Judge will rule in Hunter trial motion next week - Cincinnati News, FOX19-WXIX TV

Judge will rule in Hunter trial motion next week

Tracie Hunter in court on November 13, 2014. (FOX19 NOW) Tracie Hunter in court on November 13, 2014. (FOX19 NOW)
CINCINNATI, OH (FOX19) -

The judge who will sentence convicted former judge Tracie Hunter is mulling a request to throw the conviction out. Judge Norbert Nadel heard arguments from Hunter's side to acquit her of her felony conviction.

Hunter's side presented two arguments in the dismissal motion: acquit Hunter of the conviction of influencing a public contract and that Nadel improperly polled the jury following her October conviction.

Hunter's attorney, Clyde Bennett argued Thursday the conviction should be tossed because Nadel announced a verdict had been reached on Oct. 10, but sealed the verdict and polled the jury without announcing the jury's decision. The jury was still working to decide the remaining eight counts against Hunter. Nadel let the jury go home for the weekend, gave them Columbus Day off and ordered them to return Oct. 14 to finish deliberating.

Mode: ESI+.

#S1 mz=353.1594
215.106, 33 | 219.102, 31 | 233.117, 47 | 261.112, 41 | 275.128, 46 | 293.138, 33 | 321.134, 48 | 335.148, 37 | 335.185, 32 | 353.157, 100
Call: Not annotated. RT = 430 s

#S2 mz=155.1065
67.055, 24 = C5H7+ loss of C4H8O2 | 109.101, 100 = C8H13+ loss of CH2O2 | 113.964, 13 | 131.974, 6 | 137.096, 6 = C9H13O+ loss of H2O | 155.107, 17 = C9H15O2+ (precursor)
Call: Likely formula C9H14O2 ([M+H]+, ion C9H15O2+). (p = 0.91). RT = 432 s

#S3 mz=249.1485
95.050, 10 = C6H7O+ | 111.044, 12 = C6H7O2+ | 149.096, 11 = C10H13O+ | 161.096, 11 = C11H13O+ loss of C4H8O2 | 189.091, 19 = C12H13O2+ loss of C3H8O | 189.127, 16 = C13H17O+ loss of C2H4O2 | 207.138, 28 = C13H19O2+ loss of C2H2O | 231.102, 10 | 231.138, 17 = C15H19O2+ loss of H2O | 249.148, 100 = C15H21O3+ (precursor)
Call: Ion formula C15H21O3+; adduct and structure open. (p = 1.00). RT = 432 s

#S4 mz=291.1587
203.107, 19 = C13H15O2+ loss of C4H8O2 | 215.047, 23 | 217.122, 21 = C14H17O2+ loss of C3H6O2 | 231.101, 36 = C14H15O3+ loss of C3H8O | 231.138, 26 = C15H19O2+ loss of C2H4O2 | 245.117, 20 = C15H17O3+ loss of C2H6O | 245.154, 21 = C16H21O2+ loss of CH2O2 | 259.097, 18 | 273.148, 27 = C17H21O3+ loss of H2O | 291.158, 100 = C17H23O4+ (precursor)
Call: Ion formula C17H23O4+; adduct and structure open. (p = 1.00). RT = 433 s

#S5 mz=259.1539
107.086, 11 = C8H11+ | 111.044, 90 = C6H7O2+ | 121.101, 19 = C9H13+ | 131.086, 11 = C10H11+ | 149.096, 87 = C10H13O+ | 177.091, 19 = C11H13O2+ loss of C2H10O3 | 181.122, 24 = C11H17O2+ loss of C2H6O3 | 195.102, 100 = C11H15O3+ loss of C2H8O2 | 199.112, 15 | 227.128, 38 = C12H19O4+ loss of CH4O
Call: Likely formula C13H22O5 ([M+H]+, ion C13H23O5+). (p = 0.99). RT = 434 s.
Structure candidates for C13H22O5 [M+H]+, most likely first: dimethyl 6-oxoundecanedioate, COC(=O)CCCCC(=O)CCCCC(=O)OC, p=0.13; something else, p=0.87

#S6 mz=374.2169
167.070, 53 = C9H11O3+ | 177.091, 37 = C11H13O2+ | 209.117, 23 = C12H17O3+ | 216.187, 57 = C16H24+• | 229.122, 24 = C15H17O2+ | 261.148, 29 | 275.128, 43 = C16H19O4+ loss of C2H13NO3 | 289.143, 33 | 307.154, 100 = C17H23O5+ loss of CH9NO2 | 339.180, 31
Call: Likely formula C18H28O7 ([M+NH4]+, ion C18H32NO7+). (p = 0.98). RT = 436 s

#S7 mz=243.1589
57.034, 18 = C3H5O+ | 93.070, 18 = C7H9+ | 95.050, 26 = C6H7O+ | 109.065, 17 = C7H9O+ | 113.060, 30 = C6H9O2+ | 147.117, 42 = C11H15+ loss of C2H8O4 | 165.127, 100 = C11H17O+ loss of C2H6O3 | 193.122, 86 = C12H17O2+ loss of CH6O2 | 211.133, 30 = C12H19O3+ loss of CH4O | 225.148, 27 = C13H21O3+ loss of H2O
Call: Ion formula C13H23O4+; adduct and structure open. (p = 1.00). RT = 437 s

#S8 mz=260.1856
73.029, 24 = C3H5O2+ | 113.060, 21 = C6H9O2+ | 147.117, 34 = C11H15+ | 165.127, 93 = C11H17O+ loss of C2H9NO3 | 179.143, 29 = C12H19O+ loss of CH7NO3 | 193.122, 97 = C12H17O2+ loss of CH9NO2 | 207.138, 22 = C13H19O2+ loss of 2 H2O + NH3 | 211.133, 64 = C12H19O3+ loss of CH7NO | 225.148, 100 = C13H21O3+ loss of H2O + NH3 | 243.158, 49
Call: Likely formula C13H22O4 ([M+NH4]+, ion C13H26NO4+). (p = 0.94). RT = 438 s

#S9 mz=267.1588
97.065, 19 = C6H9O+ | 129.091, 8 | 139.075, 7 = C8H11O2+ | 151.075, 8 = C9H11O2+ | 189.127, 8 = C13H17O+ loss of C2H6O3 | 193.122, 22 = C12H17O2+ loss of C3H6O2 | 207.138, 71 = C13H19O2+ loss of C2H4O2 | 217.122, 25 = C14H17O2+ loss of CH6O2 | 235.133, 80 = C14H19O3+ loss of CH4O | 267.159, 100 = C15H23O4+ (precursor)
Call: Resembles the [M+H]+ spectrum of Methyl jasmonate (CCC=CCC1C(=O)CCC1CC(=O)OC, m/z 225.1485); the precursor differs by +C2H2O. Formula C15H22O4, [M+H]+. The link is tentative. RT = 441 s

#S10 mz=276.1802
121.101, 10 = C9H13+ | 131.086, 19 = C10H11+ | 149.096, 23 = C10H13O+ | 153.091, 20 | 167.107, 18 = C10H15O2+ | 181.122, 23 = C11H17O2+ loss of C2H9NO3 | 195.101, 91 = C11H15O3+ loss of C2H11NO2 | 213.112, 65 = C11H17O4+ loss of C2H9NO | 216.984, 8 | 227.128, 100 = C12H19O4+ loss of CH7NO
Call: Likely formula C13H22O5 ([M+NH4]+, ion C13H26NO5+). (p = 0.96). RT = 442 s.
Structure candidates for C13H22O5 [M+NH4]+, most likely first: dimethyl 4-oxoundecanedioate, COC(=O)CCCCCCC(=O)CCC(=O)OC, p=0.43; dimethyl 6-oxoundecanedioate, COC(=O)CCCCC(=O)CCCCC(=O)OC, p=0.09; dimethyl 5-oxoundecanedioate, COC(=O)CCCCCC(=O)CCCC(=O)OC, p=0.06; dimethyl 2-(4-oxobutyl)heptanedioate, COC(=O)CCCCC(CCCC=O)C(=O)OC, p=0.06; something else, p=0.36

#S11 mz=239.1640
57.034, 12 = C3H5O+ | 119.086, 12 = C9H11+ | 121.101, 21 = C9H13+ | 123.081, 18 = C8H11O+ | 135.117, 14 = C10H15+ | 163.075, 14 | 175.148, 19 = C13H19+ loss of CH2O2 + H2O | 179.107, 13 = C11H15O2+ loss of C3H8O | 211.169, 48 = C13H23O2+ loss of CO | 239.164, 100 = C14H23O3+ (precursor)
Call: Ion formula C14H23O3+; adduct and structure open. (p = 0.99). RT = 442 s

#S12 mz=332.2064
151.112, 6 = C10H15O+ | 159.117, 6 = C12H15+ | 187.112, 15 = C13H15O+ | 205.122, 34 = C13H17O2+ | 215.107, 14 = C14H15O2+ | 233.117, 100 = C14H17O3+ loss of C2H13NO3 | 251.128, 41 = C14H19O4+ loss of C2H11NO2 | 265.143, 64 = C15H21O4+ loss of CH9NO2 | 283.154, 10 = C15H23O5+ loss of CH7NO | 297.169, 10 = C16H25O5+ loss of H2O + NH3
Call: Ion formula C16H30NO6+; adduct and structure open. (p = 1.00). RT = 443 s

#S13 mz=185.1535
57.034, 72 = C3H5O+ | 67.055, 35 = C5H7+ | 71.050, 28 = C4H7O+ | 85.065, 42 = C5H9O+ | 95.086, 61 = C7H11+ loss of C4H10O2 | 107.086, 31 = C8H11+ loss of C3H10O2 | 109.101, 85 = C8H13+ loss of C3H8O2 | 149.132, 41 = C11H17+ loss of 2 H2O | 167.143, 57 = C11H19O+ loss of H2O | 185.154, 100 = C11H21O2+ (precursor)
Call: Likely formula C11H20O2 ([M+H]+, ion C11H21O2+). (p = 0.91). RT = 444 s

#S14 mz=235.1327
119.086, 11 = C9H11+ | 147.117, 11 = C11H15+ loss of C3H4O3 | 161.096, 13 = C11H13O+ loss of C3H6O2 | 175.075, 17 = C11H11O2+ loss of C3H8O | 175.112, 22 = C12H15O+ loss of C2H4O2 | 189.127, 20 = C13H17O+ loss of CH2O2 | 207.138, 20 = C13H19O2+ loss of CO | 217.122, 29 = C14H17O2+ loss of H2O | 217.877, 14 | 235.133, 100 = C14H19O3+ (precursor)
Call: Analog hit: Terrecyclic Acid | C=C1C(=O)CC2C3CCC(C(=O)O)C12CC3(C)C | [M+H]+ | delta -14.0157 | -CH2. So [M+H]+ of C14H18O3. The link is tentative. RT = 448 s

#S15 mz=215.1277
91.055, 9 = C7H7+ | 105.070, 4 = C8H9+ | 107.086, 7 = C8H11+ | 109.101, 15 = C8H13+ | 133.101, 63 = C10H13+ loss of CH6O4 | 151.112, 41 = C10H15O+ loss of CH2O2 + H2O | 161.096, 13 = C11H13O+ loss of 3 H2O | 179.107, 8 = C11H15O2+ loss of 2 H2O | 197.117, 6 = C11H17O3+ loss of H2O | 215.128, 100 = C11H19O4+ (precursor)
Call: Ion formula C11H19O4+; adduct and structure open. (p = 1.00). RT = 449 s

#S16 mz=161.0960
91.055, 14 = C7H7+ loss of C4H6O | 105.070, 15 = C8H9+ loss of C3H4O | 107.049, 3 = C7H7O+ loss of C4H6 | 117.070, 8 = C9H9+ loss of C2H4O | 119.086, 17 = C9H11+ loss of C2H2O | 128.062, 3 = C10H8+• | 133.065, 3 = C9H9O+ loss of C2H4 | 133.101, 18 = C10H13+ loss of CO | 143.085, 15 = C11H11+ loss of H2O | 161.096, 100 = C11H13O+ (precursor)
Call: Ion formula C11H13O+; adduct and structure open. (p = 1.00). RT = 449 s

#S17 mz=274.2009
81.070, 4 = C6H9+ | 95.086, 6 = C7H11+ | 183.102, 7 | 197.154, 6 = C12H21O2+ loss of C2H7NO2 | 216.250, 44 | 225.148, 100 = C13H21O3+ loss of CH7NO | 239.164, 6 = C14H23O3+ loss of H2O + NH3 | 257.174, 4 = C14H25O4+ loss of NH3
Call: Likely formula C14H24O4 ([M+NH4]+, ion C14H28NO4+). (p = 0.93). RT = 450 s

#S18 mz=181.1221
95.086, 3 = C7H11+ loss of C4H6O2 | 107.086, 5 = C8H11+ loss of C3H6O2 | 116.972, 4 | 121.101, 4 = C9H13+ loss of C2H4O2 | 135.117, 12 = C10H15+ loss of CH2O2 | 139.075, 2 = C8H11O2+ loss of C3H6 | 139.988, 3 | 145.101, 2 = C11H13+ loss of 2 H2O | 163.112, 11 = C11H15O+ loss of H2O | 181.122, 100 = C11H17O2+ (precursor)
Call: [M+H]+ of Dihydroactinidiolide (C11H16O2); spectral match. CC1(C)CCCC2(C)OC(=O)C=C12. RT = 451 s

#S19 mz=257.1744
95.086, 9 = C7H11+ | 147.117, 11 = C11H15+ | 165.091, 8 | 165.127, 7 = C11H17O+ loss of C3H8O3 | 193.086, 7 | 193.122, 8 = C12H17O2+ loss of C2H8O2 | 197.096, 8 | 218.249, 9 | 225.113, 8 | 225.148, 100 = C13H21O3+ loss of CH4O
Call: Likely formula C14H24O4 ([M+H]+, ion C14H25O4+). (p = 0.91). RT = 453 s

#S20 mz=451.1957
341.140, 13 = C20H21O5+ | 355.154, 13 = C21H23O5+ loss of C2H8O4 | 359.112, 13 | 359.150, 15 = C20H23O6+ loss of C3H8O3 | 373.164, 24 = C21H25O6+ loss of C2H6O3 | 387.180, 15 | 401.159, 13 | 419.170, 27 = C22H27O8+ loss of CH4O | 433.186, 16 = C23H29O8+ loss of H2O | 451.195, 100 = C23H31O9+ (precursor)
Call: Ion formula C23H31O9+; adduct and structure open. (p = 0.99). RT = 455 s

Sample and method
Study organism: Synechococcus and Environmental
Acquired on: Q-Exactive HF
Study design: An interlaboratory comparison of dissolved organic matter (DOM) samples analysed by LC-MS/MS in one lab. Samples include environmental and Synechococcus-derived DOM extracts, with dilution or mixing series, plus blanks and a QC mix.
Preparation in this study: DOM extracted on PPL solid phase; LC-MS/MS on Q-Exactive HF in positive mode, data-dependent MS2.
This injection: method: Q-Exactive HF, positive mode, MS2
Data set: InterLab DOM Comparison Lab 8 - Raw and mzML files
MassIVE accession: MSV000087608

Nadel polled the jury before sending them home. Each juror answered that the guilty verdict was their “true and just” verdict.

On Oct. 14, the jury told the judge they could not reach verdicts on the remaining eight counts and Nadel announced the verdict reached on the 10th was a guilty verdict. Bennett asked Nadel to poll the jury on the 14th, but Nadel told Bennett the jury was already polled on the 10th, denying his request to do so again.

Now, three jurors contacted Bennett, claiming they would have voted not guilty had Nadel polled them on the 14th. "What that did was, that robbed Judge Hunter of her constitutional rights,” Bennett told Nadel.

Nadel pulled the trial transcript to remind Bennett the jury was polled and each confirmed the verdict they signed their names to on Oct. 10.

Prosecutors argued Bennett and Hunter should accept the jury's decision and move on, “"It's a frivolous, baseless argument they're making. This court did the right thing,” special prosecutor Merlyn Shiverdecker told Nadel. “Taking the verdict, polling the jury, their discharge; now they're having buyer's remorse. Dime short, dollar late. They're out. Verdict is final."

Nadel will issue a written ruling on Hunter's motions sometime next week. Nadel did not give a specific date.

Hunter's sentencing is still set for Dec. 2.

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